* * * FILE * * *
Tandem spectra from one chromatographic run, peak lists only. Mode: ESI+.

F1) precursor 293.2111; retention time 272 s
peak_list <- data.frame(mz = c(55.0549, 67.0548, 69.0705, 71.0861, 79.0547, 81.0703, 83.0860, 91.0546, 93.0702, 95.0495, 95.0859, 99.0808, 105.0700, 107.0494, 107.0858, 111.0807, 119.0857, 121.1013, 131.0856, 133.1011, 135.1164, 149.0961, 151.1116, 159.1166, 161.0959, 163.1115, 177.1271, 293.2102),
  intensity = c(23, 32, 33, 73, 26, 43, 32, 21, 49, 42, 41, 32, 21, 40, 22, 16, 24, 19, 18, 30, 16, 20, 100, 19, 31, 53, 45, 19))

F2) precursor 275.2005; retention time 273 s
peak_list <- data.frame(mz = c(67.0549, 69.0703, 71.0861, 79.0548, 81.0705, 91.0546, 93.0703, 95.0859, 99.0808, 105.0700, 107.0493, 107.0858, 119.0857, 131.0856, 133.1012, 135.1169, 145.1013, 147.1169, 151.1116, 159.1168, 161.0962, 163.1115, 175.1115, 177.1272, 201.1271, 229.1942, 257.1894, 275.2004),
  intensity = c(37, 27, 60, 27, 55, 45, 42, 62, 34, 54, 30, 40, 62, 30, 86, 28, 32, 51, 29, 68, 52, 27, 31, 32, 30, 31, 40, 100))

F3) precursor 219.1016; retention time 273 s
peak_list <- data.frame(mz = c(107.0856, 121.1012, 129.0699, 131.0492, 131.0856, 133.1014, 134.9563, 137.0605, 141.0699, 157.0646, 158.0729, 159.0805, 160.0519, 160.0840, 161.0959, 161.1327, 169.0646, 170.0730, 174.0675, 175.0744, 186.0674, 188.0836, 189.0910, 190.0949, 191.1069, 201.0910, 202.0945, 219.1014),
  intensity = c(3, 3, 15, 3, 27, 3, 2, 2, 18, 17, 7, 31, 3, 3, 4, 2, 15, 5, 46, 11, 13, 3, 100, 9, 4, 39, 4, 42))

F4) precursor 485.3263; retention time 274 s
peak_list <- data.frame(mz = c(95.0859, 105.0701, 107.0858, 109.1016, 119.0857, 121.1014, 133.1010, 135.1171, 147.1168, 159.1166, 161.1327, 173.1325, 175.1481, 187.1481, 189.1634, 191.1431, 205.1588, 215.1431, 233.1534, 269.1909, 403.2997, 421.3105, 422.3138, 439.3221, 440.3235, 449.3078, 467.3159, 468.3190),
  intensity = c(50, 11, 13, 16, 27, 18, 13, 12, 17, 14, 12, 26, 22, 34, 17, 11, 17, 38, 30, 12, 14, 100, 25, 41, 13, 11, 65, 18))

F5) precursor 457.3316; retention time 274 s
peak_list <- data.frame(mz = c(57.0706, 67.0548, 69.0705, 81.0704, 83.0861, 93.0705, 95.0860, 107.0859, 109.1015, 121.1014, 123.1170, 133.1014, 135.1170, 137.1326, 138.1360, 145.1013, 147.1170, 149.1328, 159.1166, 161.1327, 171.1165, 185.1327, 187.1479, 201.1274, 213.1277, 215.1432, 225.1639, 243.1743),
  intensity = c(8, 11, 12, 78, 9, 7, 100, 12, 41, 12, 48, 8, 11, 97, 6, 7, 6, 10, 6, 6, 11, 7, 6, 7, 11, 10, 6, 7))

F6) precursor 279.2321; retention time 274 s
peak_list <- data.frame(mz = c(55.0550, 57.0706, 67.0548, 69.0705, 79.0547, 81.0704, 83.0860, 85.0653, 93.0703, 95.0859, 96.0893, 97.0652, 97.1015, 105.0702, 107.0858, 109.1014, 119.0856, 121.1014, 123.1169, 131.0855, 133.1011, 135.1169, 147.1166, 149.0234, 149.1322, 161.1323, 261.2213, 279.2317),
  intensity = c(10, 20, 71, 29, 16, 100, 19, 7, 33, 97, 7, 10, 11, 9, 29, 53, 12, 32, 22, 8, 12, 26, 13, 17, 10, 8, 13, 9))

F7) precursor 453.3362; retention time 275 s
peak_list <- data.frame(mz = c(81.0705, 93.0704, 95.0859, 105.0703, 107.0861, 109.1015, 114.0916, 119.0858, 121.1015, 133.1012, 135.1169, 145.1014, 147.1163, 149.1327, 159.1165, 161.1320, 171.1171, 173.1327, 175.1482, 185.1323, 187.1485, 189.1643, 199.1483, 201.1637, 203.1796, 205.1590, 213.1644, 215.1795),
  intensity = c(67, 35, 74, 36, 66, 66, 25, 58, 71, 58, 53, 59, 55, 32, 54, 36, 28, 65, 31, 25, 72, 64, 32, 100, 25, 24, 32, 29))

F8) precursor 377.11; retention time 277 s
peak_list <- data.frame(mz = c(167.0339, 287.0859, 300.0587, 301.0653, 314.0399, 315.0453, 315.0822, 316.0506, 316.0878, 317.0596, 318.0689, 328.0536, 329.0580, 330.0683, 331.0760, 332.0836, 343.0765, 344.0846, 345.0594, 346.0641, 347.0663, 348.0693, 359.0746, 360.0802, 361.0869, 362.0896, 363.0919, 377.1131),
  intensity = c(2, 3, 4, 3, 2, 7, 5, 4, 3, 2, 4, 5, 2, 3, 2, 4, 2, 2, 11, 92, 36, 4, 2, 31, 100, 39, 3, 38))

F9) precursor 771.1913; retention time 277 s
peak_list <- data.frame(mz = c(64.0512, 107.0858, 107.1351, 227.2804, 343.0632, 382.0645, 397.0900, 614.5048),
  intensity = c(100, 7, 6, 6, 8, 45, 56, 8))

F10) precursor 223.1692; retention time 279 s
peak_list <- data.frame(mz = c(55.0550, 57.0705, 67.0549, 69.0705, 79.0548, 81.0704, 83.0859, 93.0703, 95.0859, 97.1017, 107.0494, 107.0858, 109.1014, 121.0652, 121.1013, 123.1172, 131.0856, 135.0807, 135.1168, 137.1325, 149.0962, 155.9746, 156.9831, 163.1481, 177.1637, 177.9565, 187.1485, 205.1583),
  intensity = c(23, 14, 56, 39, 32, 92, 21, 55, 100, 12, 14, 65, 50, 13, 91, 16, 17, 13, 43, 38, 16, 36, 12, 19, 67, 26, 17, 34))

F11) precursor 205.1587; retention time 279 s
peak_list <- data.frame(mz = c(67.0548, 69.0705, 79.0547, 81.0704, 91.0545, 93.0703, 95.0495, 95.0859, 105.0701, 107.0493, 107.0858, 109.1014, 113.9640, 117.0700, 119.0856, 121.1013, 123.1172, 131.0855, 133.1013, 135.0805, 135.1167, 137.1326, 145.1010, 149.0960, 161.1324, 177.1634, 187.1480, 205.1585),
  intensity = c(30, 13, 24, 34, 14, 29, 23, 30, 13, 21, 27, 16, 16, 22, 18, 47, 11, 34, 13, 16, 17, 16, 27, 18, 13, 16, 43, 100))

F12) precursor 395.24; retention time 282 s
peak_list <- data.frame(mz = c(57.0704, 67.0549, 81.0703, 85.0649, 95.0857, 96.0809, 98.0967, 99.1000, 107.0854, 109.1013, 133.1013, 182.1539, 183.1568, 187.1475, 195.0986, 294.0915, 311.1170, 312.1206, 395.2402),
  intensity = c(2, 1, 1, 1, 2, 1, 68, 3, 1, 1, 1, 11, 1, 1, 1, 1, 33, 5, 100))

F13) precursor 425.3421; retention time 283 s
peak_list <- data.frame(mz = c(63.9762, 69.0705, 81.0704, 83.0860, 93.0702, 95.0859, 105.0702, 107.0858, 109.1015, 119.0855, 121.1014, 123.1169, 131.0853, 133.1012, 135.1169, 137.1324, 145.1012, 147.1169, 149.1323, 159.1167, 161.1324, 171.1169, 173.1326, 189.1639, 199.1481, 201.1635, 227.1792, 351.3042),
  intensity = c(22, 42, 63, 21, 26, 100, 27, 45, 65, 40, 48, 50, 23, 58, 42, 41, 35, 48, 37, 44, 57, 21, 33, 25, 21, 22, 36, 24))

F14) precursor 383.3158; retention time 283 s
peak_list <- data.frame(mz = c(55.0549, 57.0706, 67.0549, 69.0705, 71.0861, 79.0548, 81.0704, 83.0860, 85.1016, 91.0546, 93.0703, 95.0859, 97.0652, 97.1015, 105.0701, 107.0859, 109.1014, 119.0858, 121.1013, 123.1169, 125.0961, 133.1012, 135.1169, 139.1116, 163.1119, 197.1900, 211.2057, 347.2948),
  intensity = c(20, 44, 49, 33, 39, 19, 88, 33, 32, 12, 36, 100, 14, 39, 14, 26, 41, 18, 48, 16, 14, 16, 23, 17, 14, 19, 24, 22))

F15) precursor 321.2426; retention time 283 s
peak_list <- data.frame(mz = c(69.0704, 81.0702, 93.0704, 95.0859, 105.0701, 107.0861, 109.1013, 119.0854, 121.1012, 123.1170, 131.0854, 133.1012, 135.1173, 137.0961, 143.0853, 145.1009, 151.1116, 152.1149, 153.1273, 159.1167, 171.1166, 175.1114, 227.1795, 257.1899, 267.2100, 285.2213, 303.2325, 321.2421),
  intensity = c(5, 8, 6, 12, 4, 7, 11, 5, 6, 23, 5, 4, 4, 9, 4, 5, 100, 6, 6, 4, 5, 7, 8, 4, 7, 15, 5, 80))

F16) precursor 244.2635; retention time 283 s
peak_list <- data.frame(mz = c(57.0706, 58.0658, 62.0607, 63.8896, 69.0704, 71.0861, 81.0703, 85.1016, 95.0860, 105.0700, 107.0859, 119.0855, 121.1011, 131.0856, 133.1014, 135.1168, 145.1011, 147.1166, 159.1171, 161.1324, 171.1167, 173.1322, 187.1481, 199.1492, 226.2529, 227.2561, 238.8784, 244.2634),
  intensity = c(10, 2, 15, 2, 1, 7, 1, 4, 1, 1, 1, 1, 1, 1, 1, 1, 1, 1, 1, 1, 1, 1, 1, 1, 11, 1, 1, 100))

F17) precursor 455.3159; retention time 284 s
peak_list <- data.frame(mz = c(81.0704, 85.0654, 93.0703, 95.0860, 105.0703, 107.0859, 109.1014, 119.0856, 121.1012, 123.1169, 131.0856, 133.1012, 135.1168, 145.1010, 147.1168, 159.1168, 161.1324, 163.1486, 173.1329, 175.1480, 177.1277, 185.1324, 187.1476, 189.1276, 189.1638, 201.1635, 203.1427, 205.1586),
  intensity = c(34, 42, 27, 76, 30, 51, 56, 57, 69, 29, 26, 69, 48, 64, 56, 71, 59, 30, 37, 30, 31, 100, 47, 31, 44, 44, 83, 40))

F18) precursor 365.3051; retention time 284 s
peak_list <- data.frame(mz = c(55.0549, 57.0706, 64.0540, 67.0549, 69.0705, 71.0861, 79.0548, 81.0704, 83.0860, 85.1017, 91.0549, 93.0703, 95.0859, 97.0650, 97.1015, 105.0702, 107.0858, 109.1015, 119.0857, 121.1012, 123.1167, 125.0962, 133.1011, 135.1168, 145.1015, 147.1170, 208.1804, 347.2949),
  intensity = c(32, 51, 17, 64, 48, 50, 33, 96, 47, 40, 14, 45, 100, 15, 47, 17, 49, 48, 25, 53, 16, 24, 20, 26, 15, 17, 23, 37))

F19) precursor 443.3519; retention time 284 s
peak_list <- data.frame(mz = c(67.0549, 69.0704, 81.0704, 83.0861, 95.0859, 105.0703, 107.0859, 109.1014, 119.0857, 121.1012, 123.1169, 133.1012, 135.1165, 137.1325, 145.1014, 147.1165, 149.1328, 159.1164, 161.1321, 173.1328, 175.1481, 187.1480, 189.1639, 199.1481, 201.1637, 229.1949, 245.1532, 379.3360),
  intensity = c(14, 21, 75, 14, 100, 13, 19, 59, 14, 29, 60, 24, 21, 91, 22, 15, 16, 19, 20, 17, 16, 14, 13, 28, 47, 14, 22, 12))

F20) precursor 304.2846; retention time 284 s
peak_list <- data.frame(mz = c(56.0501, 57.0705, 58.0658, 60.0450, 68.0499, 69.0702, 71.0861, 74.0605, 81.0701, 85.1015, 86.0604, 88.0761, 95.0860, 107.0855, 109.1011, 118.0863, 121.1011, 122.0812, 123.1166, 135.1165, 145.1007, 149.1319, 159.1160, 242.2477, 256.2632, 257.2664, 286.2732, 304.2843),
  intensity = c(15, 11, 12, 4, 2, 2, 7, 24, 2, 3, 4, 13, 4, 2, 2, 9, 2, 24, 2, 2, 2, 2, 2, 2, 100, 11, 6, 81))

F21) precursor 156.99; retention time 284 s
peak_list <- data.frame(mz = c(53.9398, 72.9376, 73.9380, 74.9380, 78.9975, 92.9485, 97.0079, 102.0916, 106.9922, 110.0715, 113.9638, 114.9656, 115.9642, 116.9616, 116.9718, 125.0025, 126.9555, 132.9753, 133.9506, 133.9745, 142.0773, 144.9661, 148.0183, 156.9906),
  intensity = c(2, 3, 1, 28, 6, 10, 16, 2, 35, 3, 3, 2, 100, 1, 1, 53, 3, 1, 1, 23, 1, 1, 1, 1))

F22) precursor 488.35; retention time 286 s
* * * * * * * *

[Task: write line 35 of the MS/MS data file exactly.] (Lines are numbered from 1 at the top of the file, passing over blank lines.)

F12) precursor 395.24; retention time 282 s